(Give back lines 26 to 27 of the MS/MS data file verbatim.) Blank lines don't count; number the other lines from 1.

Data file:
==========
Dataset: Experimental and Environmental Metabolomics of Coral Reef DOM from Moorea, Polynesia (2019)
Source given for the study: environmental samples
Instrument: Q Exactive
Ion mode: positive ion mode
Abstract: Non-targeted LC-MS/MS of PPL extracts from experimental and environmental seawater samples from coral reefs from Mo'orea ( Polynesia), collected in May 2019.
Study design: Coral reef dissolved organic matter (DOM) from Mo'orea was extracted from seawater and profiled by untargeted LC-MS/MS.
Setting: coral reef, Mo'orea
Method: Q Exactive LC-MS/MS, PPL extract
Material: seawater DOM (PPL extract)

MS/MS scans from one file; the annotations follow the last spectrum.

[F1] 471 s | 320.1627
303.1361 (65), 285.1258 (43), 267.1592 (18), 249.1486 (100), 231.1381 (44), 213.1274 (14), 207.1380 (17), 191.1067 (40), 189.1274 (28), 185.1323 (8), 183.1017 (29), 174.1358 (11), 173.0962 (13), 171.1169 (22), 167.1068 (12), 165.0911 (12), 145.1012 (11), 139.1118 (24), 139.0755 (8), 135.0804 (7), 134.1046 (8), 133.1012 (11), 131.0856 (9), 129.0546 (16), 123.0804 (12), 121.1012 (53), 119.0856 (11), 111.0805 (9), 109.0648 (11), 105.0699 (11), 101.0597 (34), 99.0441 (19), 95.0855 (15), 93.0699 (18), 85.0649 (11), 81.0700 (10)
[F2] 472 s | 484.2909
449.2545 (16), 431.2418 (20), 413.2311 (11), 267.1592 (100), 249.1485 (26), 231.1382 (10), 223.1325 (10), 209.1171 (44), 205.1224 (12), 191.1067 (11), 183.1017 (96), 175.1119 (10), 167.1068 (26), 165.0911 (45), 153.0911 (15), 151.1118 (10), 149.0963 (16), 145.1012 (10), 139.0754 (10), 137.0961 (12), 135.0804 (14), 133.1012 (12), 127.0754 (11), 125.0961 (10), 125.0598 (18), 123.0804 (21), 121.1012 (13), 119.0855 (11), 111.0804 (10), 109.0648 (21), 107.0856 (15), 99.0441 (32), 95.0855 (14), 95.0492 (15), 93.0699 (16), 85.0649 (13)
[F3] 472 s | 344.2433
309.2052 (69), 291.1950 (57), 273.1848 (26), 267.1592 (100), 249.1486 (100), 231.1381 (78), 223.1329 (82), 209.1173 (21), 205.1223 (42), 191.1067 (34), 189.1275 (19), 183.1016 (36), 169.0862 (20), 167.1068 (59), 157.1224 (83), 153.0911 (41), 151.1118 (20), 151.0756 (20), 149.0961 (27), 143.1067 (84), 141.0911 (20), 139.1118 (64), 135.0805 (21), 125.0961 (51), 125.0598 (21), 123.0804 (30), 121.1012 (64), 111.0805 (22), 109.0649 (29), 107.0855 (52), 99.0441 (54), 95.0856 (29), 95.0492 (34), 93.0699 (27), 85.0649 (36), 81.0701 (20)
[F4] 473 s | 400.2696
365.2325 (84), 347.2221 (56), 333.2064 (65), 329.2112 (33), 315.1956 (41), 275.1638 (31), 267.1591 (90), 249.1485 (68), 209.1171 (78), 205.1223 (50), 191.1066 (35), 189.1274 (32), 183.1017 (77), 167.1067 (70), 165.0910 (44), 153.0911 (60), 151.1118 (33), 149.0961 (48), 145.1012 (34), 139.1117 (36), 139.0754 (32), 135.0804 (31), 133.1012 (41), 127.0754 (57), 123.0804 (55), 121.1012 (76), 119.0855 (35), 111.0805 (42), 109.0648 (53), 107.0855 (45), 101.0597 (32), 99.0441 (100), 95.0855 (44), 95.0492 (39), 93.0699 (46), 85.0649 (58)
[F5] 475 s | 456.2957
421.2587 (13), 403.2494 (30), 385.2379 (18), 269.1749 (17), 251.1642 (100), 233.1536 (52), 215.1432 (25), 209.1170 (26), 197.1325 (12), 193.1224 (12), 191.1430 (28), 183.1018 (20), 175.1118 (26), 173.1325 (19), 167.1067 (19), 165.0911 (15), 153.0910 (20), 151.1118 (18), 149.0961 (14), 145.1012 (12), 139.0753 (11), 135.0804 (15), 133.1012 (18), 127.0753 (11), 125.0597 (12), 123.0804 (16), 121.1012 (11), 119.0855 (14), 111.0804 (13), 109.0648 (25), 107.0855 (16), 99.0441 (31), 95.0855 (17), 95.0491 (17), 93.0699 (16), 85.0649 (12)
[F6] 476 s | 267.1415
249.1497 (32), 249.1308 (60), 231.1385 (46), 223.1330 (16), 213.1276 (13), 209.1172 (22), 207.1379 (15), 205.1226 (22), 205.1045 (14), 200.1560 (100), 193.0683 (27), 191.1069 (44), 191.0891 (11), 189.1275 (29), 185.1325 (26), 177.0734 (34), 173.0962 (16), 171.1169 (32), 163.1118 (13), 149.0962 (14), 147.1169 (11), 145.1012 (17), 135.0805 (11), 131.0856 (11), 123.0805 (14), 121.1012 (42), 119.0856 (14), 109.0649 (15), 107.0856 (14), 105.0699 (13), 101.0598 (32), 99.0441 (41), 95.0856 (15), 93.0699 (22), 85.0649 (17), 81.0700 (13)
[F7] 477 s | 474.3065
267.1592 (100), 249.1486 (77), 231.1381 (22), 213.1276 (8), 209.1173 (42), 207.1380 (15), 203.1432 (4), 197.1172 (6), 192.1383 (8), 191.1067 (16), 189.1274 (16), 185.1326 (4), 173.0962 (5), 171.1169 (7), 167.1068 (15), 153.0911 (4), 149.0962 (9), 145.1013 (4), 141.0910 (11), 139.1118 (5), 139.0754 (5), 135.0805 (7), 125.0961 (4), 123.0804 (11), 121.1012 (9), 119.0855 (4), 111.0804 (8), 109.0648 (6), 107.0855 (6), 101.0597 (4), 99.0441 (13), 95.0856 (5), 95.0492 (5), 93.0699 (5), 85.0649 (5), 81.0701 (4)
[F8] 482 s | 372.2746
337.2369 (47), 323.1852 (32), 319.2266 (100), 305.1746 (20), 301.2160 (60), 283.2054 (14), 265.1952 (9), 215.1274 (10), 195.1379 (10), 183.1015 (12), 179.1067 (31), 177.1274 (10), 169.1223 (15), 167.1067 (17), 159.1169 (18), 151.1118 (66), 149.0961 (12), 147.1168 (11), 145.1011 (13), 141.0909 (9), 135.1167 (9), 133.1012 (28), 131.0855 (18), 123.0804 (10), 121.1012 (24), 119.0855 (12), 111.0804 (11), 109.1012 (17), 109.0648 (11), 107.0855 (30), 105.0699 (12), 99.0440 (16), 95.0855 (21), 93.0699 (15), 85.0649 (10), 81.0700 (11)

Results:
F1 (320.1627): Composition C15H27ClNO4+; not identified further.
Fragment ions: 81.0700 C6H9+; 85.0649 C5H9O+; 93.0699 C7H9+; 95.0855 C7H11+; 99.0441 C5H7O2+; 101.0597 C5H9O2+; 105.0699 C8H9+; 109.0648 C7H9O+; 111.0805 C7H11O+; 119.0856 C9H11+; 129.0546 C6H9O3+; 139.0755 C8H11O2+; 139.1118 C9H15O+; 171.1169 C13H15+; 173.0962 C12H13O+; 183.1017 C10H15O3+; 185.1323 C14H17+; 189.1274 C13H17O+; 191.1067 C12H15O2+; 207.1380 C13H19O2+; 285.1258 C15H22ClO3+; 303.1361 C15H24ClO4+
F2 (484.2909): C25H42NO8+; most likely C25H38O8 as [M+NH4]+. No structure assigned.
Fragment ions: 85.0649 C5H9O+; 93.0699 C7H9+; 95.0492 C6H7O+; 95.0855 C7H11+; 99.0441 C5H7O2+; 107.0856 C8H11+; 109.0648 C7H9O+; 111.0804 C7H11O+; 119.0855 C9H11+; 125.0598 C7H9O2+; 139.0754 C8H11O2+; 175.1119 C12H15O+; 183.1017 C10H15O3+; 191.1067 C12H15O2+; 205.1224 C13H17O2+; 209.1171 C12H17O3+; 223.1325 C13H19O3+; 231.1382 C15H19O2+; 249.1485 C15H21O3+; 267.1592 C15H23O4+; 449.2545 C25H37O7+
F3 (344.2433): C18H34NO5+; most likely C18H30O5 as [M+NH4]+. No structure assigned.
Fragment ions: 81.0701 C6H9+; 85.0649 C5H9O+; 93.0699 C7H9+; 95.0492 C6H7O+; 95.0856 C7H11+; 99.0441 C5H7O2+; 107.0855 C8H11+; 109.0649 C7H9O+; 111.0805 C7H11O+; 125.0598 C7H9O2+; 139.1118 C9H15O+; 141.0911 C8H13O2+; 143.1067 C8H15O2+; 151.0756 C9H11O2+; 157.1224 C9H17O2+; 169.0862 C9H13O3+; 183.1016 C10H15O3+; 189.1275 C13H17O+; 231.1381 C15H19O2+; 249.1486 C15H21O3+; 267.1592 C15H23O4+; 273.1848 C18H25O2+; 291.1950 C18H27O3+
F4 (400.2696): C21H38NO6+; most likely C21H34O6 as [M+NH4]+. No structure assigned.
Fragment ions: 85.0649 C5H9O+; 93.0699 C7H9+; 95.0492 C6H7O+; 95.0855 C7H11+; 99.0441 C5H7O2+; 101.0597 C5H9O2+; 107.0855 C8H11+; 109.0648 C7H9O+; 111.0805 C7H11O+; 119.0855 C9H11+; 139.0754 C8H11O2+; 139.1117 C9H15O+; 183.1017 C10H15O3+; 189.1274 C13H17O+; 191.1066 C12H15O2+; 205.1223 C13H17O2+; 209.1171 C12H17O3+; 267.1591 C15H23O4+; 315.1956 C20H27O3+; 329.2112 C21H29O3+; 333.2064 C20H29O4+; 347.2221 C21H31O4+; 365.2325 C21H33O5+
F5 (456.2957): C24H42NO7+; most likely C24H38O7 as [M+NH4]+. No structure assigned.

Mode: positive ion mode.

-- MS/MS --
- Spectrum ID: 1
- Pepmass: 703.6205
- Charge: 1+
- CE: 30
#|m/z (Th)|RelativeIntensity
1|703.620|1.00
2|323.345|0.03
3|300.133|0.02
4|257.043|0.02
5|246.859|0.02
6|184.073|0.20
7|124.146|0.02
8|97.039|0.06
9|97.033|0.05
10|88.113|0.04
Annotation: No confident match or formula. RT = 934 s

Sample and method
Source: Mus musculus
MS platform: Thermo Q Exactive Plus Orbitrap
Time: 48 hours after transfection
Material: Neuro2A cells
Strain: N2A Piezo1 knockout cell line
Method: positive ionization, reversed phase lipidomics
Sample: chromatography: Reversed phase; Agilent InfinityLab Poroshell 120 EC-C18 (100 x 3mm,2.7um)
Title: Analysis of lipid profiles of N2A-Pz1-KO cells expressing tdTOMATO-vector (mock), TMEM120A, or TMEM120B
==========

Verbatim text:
337.2369 (47), 323.1852 (32), 319.2266 (100), 305.1746 (20), 301.2160 (60), 283.2054 (14), 265.1952 (9), 215.1274 (10), 195.1379 (10), 183.1015 (12), 179.1067 (31), 177.1274 (10), 169.1223 (15), 167.1067 (17), 159.1169 (18), 151.1118 (66), 149.0961 (12), 147.1168 (11), 145.1011 (13), 141.0909 (9), 135.1167 (9), 133.1012 (28), 131.0855 (18), 123.0804 (10), 121.1012 (24), 119.0855 (12), 111.0804 (11), 109.1012 (17), 109.0648 (11), 107.0855 (30), 105.0699 (12), 99.0440 (16), 95.0855 (21), 93.0699 (15), 85.0649 (10), 81.0700 (11)

Results: